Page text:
Full information is finally seeping out and it turns out that
the records were mostly of veterans and families of veterans discharged after1975.
Although I suspected we werent being told the whole story simply
because I was a Washington-based reporter, I didnt want to say it without
evidence but apparently the VA delayed telling the local police about this and,
when they did, they made it seem like a tiny incident by saying only a fewhundred personal records were stolen.
The original theft occured on May 3.
It took weeks before the VA finally notified the FBI and owned up to the vast size of the theft.
Some commentators have suggested that these records might be worth upwards of $200 to $500 million to crooks.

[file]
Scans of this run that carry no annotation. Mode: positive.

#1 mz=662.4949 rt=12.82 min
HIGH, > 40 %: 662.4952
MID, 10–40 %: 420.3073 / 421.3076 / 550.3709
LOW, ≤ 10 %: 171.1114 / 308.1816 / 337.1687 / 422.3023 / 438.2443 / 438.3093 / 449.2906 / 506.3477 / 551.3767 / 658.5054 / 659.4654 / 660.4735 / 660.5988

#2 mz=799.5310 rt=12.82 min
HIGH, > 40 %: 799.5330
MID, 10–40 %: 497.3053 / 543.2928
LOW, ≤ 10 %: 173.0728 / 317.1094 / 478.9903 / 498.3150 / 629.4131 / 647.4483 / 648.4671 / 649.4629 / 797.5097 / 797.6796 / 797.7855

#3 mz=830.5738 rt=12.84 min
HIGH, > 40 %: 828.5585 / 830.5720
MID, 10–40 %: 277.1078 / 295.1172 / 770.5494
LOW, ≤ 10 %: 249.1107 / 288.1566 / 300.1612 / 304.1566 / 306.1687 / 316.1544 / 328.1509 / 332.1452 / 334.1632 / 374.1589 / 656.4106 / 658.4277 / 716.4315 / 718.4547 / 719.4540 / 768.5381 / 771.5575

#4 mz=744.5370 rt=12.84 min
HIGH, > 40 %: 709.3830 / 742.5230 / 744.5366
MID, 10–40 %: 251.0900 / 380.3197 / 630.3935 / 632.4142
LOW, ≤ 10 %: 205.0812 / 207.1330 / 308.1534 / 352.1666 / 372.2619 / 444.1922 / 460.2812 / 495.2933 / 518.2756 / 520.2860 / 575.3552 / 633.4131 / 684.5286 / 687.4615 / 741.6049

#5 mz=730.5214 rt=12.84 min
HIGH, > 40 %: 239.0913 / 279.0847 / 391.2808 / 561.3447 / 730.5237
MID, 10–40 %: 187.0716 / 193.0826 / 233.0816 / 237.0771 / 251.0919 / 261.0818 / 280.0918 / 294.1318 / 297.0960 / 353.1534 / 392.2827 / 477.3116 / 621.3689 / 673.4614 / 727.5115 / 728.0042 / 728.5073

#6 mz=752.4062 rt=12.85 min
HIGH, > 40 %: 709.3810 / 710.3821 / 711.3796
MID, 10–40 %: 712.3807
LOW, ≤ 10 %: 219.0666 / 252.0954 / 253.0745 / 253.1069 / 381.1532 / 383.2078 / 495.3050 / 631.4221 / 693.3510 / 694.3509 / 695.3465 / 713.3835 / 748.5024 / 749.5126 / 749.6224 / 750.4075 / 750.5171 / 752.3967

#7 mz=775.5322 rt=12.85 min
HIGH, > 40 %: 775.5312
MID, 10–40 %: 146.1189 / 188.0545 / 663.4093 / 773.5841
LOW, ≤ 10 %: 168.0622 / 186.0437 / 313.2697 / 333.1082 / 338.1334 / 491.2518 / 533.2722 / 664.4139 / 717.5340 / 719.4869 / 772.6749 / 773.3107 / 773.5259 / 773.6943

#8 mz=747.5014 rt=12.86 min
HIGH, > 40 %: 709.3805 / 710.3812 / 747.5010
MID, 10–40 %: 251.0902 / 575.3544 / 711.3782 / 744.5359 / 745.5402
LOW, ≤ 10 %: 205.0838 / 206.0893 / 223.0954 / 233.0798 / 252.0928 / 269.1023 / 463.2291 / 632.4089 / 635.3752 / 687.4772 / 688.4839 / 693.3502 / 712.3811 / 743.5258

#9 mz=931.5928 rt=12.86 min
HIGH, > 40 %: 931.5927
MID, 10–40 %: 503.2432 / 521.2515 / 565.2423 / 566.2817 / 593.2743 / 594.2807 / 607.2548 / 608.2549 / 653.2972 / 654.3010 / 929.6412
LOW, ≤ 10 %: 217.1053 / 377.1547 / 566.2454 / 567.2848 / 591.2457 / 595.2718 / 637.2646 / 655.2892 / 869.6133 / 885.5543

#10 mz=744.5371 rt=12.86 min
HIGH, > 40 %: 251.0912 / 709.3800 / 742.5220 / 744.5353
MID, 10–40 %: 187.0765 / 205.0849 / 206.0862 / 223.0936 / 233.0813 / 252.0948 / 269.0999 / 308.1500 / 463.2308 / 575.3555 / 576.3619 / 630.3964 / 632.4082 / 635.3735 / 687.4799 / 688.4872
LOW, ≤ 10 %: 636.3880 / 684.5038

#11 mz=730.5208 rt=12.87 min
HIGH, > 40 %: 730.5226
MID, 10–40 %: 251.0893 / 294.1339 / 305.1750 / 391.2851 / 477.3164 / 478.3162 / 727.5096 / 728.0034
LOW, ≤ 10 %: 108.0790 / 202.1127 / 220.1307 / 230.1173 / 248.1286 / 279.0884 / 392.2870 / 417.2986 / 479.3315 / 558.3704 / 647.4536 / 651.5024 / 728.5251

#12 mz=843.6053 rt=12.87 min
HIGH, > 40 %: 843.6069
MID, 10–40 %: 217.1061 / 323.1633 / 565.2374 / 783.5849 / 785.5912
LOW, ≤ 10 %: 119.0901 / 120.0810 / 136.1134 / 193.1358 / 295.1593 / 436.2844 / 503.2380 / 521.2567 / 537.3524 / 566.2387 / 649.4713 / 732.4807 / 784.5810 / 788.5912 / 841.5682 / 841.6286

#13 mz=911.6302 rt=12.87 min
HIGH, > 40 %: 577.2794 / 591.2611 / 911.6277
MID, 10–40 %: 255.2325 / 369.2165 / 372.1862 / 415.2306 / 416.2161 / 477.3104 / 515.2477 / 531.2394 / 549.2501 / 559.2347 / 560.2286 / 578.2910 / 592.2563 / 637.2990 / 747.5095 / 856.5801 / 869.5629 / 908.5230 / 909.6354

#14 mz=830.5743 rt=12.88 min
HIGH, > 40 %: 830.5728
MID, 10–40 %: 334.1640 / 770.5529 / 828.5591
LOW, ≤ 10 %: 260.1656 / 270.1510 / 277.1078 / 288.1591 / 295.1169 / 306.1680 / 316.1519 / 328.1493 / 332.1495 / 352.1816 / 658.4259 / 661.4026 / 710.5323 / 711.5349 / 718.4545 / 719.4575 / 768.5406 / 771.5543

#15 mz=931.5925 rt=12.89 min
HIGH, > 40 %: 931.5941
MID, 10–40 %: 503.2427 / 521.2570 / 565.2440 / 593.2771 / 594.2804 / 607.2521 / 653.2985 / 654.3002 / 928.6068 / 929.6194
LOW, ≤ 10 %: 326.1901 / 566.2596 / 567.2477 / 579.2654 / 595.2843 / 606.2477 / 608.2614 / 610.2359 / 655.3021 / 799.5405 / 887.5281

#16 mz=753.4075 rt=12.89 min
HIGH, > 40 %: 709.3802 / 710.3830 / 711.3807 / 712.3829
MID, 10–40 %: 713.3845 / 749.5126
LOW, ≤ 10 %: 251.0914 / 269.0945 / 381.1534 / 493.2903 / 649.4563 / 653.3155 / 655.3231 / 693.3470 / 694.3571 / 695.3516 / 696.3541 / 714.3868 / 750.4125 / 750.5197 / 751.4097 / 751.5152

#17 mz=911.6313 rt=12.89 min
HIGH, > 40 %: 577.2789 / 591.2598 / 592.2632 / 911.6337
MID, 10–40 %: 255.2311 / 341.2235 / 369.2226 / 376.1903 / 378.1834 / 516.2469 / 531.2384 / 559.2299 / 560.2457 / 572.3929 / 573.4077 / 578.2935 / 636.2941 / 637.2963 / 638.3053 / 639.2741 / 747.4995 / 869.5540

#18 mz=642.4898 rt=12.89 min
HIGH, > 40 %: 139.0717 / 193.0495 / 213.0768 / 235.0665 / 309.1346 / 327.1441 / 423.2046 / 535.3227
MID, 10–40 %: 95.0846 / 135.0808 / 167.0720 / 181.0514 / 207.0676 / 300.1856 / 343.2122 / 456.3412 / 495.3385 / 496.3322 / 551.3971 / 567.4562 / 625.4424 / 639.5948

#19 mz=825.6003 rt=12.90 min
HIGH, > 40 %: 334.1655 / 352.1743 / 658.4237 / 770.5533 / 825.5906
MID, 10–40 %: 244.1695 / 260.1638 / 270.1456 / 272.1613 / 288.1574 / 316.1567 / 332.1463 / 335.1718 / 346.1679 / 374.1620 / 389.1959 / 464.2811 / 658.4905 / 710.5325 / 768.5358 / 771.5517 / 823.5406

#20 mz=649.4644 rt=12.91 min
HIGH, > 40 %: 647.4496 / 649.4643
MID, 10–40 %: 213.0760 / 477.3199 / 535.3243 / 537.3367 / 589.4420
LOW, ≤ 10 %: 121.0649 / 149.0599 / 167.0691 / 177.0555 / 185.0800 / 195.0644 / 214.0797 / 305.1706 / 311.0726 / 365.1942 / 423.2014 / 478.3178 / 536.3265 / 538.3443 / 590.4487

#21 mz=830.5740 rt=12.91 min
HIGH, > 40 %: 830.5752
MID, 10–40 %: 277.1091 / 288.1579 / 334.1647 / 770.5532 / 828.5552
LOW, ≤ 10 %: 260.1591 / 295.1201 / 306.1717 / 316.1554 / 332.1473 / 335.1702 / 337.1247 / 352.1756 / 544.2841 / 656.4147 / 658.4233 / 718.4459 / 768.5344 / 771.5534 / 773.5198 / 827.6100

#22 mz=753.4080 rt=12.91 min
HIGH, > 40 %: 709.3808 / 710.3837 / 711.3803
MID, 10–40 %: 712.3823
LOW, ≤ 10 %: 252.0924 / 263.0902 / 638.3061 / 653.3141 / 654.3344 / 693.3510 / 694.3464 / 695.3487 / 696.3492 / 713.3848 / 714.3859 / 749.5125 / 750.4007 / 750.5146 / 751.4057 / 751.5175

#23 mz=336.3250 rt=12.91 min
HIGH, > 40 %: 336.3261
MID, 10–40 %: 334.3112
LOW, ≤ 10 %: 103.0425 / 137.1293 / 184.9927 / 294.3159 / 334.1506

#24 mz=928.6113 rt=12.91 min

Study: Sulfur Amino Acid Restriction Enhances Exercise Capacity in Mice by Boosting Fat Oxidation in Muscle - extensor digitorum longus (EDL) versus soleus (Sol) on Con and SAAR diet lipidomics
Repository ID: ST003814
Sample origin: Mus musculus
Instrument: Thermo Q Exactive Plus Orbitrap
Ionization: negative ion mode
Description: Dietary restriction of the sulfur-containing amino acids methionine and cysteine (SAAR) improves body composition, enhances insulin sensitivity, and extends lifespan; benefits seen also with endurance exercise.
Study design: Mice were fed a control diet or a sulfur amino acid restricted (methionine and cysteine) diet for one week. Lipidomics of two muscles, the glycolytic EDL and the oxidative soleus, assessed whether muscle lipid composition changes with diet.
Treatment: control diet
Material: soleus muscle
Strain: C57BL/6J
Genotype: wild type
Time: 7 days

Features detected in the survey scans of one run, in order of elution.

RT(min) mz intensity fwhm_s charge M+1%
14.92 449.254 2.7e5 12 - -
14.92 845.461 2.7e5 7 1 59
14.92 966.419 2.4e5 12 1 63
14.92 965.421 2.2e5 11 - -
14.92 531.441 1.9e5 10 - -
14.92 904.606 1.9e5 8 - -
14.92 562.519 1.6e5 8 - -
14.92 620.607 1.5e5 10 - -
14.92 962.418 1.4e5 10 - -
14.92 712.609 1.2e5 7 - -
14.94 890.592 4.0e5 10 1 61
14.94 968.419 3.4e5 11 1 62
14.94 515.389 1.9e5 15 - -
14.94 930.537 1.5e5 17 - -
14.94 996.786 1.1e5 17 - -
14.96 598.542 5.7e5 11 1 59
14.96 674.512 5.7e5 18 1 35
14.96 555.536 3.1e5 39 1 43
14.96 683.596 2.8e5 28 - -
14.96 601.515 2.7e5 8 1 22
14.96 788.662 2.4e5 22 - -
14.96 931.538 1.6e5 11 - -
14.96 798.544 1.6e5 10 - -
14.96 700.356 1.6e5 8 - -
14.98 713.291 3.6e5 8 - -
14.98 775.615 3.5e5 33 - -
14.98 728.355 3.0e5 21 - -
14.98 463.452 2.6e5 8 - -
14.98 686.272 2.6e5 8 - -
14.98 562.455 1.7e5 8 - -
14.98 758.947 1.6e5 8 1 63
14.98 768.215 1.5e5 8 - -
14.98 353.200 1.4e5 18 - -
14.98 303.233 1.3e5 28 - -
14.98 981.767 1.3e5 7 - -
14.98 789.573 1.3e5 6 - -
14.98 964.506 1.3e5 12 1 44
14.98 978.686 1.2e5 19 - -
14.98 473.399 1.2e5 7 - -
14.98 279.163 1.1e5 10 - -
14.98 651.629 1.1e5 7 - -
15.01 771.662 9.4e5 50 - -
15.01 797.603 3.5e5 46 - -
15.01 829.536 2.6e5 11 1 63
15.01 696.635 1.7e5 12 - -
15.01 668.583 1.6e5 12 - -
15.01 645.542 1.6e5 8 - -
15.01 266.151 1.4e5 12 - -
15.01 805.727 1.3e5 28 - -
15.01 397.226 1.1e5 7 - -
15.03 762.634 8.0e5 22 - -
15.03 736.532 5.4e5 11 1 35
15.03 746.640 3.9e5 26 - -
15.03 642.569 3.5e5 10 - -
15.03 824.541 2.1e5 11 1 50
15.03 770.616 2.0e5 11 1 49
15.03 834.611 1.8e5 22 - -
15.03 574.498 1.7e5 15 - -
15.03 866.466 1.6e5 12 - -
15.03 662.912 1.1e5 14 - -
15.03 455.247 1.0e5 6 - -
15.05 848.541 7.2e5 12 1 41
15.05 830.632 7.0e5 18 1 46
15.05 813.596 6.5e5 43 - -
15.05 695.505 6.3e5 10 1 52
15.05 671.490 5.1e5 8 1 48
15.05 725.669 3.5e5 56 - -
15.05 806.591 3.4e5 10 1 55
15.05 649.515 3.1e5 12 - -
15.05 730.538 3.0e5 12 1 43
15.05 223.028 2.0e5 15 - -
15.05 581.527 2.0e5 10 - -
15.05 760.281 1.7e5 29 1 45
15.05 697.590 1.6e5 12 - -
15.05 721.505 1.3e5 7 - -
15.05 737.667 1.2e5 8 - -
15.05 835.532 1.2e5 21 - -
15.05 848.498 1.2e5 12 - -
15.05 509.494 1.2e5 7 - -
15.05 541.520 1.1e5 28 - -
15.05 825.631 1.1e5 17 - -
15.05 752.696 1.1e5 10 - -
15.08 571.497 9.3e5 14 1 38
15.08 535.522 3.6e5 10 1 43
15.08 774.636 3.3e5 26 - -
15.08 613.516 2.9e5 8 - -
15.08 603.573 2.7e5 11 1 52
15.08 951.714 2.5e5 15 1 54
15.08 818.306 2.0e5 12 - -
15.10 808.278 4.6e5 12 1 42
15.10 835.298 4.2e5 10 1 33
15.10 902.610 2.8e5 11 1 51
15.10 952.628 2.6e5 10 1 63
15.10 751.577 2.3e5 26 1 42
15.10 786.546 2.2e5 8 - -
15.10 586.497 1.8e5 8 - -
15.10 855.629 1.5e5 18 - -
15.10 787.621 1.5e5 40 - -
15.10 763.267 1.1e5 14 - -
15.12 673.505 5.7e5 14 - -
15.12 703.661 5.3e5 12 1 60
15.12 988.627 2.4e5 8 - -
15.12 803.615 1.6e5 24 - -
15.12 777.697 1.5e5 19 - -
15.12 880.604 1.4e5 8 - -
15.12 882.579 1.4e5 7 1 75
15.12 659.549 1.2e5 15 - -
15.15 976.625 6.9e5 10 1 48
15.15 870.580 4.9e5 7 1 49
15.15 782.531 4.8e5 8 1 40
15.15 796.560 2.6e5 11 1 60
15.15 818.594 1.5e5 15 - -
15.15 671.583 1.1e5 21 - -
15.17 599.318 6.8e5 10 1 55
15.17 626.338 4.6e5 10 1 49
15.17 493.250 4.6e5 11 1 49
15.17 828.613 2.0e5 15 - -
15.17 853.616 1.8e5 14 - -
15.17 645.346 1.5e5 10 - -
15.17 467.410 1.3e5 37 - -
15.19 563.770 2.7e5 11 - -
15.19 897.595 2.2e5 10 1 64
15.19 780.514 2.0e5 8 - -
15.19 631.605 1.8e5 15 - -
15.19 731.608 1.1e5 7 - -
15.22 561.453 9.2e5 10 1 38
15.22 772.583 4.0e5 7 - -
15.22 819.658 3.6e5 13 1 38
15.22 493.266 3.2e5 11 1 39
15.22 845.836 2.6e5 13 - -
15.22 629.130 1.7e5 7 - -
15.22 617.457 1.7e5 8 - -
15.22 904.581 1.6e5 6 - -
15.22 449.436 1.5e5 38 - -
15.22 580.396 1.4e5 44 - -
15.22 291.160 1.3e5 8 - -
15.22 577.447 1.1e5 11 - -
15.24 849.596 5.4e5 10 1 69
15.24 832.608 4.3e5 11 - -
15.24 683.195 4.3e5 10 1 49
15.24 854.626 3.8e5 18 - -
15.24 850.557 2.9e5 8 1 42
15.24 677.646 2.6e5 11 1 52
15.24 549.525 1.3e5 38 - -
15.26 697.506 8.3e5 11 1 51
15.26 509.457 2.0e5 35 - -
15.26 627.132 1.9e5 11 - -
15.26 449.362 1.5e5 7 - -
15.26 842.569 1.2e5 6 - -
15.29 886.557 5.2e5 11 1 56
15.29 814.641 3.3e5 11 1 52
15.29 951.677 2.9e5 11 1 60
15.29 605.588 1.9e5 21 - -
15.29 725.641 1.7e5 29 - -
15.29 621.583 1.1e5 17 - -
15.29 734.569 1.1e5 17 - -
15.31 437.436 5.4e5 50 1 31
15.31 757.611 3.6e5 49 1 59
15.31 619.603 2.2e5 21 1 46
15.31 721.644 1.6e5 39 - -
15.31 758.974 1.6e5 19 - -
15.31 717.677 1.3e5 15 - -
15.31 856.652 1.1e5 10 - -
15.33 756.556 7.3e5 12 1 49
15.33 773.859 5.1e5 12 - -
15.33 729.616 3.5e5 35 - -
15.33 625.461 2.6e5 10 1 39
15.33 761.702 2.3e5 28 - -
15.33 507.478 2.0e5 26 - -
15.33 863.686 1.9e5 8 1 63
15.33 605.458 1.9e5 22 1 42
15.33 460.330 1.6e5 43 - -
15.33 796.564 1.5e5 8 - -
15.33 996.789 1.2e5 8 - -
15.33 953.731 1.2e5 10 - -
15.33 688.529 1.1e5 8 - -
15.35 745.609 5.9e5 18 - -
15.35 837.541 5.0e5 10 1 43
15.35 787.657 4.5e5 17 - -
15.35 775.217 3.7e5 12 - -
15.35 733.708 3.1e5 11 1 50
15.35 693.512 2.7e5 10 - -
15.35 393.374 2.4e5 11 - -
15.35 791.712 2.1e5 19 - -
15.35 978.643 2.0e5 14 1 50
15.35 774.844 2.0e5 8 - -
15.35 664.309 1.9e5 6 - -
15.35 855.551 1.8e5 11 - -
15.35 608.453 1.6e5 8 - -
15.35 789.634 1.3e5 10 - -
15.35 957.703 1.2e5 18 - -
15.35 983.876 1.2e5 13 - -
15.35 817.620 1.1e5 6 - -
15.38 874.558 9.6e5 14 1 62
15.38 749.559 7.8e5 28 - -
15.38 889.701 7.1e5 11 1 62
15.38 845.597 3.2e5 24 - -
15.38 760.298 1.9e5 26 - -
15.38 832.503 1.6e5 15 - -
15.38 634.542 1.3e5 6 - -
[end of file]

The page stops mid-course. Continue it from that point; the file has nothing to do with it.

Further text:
But I dont want to be nasty, perhaps everyone concerned in the
attempted cover up should spend one day in prison for every person whoseprivate information they exposed to identity thieves.
Certainly if the data falls into the hands of crooks it will
cost every one of those veterans and their families more than a day to fightthe system and attempt to fix the problem.
VA Secretary Jim Nicholson has refused to name the original employee, so let's add him to the "should be in prison" list.
Since the VA has been criticized for years for poor security, the only innocents in this are the veterans and their families.
The Washington Post had this quote:
""VA has not been able to effectively address its significant
information security vulnerabilities and reverse the impact of its
historically decentralized management approach," acting Inspector
General Jon A. Wooditch wrote in a November 2005 report."